As a result of variables like this, the advisor is using commission accounts for the positions. And when an occasional trade is needed, he makes a commission, but that’s not a motivator for him. It’s because he can’t put it into a fee-based account where he is now.

So, he thought he had to do that exact same thing if he were to move to a different firm, and that’s why he was predominantly only looking at independent broker-dealer-type offerings.

There is a way to potentially solve for this in the RIA space and so I’ll give you an example of how it can be done.

As a starting point, this advisor who (except for the concentrated stock positions) is almost entirely fee-only. So, he could either start his own RIA or potentially join an RIA. I’ve done episodes on both approaches.

For discussion sake, we’ll assume he starts his own RIA. For the non-concentrated client assets, he opens fee-based accounts as usual. Then he opens additional, separate fee-based accounts to hold the concentrated positions. He’ll do two things with those accounts.

First, he’s going to mark the account as non-discretionary.

If you’re not already aware, in the RIA space you are allowed to have discretionary accounts and non-discretionary accounts. The overwhelming majority of RIAs have the bulk, if not all their assets as discretionary assets.

But you also have the ability to mark an account as non-discretionary, and is something you solidify in the advisory agreement with the client.

As an aside, you can look at the ADV of any RIA and see how much assets the RIA has in total, and then specifically how much of it is discretionary assets, vs non-discretionary.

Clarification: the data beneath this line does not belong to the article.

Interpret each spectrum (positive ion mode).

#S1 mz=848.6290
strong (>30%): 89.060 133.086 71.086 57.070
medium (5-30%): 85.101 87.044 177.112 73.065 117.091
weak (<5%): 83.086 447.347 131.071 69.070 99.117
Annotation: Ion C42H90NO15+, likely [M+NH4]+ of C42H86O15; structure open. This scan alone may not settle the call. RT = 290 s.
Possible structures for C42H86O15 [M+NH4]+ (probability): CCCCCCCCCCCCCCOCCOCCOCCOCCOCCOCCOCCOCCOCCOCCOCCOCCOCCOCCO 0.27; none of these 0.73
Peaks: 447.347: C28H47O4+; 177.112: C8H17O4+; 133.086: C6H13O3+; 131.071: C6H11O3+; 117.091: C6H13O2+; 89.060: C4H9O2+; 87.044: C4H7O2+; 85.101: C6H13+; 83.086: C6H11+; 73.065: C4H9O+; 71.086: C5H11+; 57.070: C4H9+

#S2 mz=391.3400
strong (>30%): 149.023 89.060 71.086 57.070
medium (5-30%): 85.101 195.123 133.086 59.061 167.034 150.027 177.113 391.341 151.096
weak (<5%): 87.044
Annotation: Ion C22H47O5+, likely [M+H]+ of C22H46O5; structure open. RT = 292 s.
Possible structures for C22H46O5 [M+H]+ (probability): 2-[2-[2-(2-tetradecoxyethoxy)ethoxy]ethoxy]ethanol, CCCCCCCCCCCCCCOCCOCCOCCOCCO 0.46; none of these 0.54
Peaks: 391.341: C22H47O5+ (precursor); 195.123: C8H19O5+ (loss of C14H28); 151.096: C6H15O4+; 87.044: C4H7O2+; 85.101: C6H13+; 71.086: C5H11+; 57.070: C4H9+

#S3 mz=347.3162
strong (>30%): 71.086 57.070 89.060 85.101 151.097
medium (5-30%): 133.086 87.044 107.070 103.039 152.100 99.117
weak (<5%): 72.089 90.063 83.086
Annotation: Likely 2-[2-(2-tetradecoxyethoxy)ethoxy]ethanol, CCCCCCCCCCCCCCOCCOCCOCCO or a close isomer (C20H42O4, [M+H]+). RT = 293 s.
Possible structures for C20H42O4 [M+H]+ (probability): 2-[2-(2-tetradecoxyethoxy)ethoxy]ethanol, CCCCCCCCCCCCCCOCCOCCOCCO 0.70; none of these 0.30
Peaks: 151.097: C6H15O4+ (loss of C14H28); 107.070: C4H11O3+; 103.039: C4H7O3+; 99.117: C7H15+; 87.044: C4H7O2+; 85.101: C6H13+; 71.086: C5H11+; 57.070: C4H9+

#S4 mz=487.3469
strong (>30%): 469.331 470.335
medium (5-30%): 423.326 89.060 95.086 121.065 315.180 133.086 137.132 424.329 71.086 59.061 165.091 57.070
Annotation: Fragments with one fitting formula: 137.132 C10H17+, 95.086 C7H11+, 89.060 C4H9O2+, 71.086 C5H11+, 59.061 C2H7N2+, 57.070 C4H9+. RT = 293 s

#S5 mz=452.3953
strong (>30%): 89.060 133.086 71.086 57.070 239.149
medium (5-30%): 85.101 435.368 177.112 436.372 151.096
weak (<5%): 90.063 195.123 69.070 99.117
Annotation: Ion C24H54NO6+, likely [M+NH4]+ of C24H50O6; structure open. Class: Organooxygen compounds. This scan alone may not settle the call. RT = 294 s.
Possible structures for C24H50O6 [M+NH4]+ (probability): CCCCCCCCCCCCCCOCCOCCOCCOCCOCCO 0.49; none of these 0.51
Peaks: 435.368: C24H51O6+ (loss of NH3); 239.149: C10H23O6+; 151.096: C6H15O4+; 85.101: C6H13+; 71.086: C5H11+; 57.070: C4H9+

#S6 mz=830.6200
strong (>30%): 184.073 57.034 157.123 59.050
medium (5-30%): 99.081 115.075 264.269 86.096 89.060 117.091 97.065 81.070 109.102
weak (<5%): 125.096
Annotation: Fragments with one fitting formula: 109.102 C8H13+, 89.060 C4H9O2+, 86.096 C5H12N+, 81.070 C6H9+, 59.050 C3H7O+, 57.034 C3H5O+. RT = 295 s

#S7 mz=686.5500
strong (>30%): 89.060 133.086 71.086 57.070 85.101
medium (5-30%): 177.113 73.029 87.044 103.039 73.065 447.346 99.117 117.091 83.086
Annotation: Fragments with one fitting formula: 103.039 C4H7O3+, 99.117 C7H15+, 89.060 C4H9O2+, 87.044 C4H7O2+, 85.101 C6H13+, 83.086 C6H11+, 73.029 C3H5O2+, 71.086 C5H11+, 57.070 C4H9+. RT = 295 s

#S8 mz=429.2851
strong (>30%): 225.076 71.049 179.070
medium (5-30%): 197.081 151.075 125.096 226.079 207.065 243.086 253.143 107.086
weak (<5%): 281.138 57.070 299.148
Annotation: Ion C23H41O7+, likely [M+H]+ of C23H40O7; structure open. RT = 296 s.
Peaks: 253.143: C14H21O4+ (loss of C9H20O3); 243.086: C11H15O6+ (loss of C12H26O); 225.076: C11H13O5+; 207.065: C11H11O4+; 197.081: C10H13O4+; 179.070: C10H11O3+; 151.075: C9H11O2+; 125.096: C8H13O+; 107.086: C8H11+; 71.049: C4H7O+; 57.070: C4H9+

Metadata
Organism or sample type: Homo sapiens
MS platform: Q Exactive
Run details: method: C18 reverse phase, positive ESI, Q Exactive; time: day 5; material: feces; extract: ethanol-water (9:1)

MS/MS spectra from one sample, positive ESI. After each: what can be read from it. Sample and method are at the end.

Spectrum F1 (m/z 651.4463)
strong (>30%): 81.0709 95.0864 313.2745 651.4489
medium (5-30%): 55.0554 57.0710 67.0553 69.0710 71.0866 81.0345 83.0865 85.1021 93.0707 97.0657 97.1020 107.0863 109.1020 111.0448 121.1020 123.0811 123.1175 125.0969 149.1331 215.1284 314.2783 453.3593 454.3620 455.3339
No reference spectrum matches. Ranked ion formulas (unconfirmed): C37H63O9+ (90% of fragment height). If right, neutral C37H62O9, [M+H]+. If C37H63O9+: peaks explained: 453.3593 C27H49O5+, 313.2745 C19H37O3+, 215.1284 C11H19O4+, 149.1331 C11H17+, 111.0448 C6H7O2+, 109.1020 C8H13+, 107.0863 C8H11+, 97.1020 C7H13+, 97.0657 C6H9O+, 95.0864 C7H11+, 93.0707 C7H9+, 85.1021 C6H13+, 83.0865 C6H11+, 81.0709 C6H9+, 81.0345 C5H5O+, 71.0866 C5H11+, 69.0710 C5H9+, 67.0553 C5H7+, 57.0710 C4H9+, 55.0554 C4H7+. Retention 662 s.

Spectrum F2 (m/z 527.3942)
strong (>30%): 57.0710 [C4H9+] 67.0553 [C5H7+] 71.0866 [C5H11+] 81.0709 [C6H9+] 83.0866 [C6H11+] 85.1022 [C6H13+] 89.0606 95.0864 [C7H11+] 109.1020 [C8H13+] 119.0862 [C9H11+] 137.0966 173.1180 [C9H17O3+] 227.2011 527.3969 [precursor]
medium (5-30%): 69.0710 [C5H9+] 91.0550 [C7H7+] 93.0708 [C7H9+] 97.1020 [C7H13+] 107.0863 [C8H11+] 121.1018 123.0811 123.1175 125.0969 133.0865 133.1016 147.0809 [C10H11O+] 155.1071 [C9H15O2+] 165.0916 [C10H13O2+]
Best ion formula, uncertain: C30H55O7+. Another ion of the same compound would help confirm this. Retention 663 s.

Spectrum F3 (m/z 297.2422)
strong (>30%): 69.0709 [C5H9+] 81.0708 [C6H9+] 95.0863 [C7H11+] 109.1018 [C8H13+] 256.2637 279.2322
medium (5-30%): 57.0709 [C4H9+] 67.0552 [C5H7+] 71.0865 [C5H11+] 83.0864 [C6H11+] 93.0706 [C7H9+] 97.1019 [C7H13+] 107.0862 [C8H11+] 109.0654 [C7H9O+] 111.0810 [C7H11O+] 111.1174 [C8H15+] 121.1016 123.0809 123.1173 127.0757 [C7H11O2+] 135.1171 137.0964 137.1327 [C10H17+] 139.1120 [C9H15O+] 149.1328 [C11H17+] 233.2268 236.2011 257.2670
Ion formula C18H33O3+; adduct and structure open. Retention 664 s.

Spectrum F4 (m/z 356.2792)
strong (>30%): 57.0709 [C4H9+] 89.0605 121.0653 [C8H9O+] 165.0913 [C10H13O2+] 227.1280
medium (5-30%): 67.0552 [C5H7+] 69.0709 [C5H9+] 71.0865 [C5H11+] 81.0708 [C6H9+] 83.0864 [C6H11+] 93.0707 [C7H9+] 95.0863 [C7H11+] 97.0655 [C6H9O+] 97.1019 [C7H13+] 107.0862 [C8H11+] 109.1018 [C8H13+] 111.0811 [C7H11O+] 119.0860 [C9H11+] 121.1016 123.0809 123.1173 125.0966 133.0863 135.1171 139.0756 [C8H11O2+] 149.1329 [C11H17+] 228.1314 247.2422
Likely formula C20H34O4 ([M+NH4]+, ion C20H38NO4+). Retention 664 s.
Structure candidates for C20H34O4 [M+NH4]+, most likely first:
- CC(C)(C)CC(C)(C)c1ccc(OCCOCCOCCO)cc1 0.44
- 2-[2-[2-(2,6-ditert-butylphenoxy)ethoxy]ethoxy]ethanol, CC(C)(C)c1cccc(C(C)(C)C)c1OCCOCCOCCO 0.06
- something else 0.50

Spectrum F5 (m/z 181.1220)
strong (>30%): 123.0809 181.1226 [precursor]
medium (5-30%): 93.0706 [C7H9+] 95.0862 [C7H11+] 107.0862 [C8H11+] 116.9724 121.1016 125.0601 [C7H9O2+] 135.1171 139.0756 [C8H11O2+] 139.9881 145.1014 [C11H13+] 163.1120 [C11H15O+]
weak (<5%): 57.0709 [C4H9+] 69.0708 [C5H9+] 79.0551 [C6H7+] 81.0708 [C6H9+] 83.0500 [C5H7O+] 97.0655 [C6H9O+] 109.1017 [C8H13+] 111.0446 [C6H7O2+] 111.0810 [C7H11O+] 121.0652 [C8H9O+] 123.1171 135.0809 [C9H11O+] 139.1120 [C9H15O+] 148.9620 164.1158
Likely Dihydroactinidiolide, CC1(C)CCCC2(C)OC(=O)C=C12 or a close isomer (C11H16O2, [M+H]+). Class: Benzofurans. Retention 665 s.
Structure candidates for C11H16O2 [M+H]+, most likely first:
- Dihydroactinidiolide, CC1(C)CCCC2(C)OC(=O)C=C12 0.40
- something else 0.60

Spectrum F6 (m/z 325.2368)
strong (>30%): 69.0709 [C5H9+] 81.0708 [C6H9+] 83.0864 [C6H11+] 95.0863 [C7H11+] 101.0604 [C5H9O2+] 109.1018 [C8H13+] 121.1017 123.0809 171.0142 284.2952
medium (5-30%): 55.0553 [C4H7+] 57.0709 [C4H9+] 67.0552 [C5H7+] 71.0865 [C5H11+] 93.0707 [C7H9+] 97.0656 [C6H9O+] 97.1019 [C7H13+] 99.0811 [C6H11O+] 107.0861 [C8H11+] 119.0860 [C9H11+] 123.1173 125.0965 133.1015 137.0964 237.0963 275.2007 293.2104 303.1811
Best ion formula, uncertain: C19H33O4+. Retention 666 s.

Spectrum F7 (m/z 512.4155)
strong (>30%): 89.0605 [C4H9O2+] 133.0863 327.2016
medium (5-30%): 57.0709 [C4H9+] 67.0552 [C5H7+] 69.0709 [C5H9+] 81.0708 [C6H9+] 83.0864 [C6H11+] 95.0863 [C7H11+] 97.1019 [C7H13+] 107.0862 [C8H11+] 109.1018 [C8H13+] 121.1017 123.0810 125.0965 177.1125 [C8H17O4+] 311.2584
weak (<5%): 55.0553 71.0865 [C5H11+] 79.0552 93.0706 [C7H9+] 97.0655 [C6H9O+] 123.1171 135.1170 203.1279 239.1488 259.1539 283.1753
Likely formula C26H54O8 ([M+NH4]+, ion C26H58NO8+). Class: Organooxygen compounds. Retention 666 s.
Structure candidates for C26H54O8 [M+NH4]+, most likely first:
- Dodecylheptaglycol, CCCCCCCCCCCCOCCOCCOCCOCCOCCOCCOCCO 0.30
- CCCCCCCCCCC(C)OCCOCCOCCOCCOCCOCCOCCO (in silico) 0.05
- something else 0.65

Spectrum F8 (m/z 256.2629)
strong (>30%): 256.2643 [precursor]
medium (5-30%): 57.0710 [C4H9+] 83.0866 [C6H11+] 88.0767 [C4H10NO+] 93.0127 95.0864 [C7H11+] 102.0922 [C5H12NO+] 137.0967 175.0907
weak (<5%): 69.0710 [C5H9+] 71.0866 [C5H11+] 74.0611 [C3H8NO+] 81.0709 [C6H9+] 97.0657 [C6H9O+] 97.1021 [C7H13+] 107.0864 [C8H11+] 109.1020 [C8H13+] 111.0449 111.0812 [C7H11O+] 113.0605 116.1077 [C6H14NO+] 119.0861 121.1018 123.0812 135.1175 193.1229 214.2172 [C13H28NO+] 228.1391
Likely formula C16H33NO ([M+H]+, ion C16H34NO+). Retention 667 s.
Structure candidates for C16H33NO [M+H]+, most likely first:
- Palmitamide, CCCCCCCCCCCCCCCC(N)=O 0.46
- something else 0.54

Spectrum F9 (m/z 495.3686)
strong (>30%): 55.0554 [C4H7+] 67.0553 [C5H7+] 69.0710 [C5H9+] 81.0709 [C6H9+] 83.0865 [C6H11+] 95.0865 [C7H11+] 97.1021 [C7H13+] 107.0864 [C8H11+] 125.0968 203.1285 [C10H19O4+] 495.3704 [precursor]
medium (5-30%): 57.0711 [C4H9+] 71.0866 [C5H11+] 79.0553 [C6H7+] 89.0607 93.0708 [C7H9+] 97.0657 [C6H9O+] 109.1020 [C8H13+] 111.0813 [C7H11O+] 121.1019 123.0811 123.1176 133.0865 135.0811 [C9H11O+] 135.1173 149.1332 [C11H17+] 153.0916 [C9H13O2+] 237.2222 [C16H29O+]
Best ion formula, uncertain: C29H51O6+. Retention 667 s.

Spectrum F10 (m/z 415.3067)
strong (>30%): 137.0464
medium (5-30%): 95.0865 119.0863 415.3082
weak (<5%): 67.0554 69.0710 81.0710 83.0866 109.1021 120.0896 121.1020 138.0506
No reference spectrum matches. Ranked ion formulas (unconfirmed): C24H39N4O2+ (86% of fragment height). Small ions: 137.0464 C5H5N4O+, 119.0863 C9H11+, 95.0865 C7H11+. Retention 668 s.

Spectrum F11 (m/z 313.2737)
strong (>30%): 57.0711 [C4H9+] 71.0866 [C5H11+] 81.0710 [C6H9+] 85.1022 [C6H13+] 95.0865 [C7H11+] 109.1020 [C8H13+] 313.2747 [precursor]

As I noted prior, most RIA’s AUM is discretionary, but today’s example is a scenario where you might also want to have non-discretionary assets.

So, back to our example. You would open the second account, you would put the concentrated stock position in it, and you would make it clear to the client that it’s non-discretionary. This is important because the position is just going to sit there, you don’t want the client to retroactively one day try to claim you should have managed the position better, if for example the price of the stock declined. You’d want to protect yourself and make it clear the account is non-discretionary. So, that’s the first variable.

The second variable is simply don’t bill on it. As an RIA, you do not have to bill on an account. In fact, by default, when you open fee-based accounts in the RIA space, there is no fee. Unless you institute some mechanism to actually charge the fee to the client, by default it would otherwise just sit there.

So, in this example, the way you can solve for a concentrated stock position is: 1) Open a separate account, 2) Mark it as non-discretionary, 3) Mark it as non-billable. Simply don’t bill on it.